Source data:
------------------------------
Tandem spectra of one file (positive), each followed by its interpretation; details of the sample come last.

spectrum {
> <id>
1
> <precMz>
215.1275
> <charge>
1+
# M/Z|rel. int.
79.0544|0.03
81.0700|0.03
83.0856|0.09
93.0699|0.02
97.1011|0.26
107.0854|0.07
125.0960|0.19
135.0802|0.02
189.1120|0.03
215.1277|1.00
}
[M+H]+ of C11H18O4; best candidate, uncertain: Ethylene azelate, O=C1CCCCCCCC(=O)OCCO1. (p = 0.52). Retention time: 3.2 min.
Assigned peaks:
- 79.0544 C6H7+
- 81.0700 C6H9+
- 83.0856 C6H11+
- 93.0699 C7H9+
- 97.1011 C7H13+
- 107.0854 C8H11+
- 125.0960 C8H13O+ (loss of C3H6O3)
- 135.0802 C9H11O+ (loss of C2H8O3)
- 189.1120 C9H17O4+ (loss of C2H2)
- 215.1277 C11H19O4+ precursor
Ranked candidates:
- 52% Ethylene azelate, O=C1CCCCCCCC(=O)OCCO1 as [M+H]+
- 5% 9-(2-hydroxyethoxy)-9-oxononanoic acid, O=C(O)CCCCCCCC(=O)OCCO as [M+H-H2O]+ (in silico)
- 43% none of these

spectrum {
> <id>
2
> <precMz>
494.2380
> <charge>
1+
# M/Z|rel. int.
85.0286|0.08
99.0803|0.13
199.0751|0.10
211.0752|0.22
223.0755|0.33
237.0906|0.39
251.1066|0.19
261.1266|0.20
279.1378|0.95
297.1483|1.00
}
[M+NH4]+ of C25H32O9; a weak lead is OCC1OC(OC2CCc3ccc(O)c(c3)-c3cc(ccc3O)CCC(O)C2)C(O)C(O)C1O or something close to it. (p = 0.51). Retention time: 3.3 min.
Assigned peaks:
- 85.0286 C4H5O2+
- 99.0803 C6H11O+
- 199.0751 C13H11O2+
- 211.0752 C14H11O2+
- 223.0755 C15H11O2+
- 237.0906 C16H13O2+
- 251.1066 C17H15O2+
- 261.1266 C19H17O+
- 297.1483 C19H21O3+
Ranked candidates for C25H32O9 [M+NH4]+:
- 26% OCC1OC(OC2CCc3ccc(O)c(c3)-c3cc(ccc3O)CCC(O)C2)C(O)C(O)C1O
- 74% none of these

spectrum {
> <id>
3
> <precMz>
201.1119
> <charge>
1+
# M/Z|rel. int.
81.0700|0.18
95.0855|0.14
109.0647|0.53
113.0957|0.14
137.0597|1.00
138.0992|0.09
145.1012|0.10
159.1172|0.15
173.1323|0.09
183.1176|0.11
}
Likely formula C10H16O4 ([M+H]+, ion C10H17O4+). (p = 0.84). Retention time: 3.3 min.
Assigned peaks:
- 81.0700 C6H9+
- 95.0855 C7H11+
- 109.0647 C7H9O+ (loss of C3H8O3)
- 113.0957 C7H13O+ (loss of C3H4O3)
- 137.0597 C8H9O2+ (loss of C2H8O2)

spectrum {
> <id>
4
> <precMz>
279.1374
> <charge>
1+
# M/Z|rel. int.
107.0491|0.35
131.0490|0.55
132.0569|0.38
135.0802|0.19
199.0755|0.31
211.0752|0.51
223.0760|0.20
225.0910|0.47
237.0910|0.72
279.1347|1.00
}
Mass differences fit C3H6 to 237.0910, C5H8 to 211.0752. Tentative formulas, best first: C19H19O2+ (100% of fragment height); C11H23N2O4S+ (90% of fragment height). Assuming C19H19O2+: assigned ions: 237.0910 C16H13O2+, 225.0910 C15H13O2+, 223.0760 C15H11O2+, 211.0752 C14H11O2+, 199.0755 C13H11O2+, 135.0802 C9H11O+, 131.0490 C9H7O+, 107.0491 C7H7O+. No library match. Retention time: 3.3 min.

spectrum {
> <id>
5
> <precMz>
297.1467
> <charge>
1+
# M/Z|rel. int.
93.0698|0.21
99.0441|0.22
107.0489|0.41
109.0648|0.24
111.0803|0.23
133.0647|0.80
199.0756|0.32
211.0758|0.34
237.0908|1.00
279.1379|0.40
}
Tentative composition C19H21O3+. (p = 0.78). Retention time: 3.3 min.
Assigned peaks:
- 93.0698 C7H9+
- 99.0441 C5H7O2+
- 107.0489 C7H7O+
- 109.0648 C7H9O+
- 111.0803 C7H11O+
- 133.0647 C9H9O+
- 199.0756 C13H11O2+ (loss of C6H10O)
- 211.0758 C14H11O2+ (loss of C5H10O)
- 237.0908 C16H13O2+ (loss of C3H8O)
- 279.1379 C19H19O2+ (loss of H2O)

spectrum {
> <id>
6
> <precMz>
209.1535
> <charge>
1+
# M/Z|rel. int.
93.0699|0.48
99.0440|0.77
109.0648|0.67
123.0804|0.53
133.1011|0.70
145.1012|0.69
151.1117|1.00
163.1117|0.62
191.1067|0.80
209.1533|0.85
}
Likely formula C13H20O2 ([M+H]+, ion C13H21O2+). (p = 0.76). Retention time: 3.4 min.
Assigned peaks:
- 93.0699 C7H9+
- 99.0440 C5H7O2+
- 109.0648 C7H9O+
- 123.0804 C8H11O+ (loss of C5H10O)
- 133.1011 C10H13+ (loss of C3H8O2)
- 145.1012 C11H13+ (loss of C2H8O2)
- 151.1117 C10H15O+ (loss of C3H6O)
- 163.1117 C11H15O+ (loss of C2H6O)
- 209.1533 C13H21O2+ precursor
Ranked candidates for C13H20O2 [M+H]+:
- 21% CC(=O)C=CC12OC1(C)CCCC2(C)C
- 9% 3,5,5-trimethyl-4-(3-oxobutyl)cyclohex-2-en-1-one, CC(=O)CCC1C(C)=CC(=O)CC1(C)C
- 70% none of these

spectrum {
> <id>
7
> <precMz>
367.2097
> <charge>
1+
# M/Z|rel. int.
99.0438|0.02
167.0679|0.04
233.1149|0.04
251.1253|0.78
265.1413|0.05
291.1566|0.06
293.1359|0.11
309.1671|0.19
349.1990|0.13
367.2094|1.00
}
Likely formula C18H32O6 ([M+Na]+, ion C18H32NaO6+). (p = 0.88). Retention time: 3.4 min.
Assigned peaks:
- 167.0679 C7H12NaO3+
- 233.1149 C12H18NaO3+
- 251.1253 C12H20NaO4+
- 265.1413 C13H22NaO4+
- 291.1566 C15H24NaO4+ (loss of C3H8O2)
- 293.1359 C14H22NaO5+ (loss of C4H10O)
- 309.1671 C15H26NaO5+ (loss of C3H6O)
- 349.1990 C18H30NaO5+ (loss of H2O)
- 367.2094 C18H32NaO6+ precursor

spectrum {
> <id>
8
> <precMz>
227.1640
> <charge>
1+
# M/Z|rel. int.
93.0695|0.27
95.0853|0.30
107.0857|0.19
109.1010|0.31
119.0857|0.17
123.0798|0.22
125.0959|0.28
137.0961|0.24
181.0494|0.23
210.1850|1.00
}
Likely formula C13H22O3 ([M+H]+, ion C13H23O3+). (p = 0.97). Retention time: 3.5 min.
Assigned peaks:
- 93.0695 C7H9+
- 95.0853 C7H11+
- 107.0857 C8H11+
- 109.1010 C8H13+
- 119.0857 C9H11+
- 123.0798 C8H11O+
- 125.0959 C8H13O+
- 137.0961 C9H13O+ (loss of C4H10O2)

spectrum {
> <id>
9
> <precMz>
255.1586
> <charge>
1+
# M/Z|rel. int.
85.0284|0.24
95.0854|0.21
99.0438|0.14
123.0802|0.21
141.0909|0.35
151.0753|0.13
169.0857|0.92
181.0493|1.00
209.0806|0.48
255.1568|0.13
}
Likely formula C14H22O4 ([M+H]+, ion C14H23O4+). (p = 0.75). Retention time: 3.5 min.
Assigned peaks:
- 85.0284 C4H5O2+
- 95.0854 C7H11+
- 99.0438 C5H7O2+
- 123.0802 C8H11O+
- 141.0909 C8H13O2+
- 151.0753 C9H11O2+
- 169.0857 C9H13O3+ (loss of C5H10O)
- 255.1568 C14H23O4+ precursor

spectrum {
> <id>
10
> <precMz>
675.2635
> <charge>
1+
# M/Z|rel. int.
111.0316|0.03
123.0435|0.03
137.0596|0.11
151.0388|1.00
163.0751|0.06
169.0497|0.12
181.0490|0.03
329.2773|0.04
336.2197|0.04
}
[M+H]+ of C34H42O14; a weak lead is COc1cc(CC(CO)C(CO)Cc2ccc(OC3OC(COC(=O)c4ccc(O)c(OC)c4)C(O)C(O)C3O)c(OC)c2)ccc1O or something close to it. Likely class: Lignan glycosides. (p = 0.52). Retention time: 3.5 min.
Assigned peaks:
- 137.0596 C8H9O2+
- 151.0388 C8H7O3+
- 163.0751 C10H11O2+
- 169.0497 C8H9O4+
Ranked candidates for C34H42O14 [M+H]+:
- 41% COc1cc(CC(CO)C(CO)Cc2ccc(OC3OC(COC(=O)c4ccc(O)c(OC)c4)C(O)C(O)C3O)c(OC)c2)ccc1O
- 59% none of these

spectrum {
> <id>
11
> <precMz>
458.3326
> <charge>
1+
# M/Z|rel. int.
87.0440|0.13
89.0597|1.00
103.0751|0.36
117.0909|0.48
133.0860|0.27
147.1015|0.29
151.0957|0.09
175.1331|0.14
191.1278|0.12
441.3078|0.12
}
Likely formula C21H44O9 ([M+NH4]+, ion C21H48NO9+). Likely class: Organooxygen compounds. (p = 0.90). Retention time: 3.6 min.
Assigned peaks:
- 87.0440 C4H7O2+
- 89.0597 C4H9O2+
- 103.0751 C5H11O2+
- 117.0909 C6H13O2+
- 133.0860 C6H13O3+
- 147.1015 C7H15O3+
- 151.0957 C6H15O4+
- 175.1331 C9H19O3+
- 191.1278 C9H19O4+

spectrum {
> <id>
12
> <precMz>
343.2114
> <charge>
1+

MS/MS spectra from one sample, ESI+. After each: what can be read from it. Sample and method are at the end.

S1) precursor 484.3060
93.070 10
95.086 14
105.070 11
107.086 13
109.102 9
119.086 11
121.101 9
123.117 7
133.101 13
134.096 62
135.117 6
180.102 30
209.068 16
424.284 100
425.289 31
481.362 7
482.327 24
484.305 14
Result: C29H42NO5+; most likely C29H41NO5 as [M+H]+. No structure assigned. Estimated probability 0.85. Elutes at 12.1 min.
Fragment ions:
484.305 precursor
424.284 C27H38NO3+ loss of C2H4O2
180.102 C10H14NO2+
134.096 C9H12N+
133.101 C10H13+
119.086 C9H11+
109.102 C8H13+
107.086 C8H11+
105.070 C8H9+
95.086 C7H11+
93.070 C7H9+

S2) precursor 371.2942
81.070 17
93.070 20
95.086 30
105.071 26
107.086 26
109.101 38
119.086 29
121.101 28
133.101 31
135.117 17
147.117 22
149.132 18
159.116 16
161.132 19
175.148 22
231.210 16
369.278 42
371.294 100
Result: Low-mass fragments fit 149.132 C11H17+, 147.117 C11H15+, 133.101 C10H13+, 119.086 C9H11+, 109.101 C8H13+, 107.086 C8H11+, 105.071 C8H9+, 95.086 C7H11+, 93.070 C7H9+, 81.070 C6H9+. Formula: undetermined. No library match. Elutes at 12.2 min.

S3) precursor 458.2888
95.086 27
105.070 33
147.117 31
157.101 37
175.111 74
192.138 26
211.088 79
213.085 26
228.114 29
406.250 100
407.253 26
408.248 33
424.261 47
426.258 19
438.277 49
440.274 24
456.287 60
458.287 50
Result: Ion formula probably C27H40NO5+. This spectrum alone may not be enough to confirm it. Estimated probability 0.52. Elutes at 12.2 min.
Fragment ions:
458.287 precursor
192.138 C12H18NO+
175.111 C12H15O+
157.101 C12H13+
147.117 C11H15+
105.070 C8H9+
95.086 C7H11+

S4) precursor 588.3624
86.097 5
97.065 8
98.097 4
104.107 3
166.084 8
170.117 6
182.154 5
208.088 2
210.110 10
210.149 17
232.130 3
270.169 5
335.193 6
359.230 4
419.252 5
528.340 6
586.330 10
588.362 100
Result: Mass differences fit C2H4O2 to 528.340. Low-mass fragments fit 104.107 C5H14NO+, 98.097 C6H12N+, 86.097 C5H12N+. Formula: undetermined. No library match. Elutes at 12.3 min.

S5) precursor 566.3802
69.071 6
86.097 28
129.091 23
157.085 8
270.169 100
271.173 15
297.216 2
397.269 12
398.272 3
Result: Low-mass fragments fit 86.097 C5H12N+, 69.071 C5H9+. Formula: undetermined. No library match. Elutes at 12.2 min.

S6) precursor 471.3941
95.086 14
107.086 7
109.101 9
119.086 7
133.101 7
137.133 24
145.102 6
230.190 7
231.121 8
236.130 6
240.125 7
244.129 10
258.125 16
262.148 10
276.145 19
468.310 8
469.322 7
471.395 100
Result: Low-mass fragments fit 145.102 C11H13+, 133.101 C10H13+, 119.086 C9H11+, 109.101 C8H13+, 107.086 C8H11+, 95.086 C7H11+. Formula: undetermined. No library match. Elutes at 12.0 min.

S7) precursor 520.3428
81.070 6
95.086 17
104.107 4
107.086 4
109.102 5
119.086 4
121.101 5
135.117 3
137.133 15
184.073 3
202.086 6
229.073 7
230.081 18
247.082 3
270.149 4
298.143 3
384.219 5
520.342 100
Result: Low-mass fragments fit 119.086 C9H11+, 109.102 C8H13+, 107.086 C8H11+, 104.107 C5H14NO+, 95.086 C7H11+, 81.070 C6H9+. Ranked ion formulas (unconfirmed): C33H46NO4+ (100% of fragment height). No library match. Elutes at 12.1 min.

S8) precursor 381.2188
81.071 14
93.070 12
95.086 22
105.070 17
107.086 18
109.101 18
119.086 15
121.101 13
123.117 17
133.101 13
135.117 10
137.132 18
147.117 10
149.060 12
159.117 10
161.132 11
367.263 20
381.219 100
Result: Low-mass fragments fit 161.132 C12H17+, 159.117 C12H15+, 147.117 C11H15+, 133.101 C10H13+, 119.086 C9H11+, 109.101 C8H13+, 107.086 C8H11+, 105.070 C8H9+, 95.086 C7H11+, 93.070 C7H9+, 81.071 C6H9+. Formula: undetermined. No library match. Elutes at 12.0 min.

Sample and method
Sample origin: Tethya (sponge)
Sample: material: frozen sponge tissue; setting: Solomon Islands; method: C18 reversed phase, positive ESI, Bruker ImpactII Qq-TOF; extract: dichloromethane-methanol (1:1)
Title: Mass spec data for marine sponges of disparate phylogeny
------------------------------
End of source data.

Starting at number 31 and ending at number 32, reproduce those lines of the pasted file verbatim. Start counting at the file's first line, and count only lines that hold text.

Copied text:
- 189.1120 C9H17O4+ (loss of C2H2)
- 215.1277 C11H19O4+ precursor